Suddenly I’m back out onto Tarmac, and I know that it’s not too far to the finish line. I decide to pick up some more speed, try to glance over my shoulder, and I can’t see anyone within 10m of me. It’s the last 100m I’m dreading though, I’m not sure I have anything left for a sprint finish.
Sharp left we turn, straight onto a muddy little nip then the energy sapping soft grass final 100m to the finish line. My head is down, the wind almost stops me in my tracks and I attempt to engage turbo charge. I think I need an engine modification, because not much is happening in the legs department. My stomach on the other hand, is starting to go into reflux spasm motion and I’m about to projectile vomit. OMG, I can’t do this, not here, not now. There are too many people it might hit. I cross the line, bend over double and try to tell my stomach to behave. Deep breath Hana, there could be a St Johns ambulance volunteer close by. Count to 10 Hana.
That was the closest yet to disgracing myself, that I have come. A friendly voice asks “Are you alright ?”. I manage the word “No” and find a seat to sit on. I think JFD said something to me, so when Juliet brought me a recovery Banana, already peeled and ready for me to eat, I turned to JFD and with one brow raised I said “Can you hold this for me” I then went onto add, “whilst I go and get my camera”. He declined, but Phil kindly obliged.
A couple photo’s taken (none of JFD), a quick cuddle with Colin from St Austell, who then asks “if I win an age cat, can you collect my prize for me” “OK” I reply, “but I might drink it?”
It’s cold, blustery and damp. Time for some warm cloths (for shower options read last years blog) and a cup of tea. Darling Rob offers to buy me a mug of the hot brew, but sadly my “no sugar please” was misinterpreted for “one sugar please”. Rob had to drink two mugs, but the thought was very kind thank you.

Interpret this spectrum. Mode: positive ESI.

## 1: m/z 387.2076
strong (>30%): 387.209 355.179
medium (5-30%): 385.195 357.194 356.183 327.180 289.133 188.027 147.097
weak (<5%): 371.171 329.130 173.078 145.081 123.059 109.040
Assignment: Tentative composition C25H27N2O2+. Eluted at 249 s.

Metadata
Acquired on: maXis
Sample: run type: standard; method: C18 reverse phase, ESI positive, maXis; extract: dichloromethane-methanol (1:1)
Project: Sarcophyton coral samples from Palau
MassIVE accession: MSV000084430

So armed with two strips of raffle tickets each, Julie, Juliet, Rob and Myself wait for the presentations:
- Juliet came 1st in her age Cat
- I came 1st in my age cat (that’s 4 years on the trot now) I only just beat the lady from Cumberland, who by the way was down here during half term with her husband (who also ran) and her children on holiday.
- Sadly no team prizes or raffle prizes for TRC.
This is a CHARITY race, which raises money for many good causes. You do not get a Goody bag just a small medal for completing the race, plus a choice of fruit, a bottle of water and a carton of juice should you want one. They provide Tea and Coffee, and at 50p for a mug of Tea you really can’t complain.
The organisers are so very lovely and welcoming, that you have no option but to come back year after year. I think Julie and I are part of the fixtures now. I don’t think I add any glamour to the event, I’m more amusement value really.
The facilities are in a time warp, but I do believe we had some new cream netted curtains in the ladies this year, hiding the void under the hand basin. The carpet is still 1970’s red, not quite shag pile, but we did have 11 rolls of toilet paper in the one and only toilet cubicle.
Will I run this race again……YES. I may have won my age group once again, but I haven’t got any faster. In fact this year I was slower. I’ll put that down to the wind! That’s the weather variety.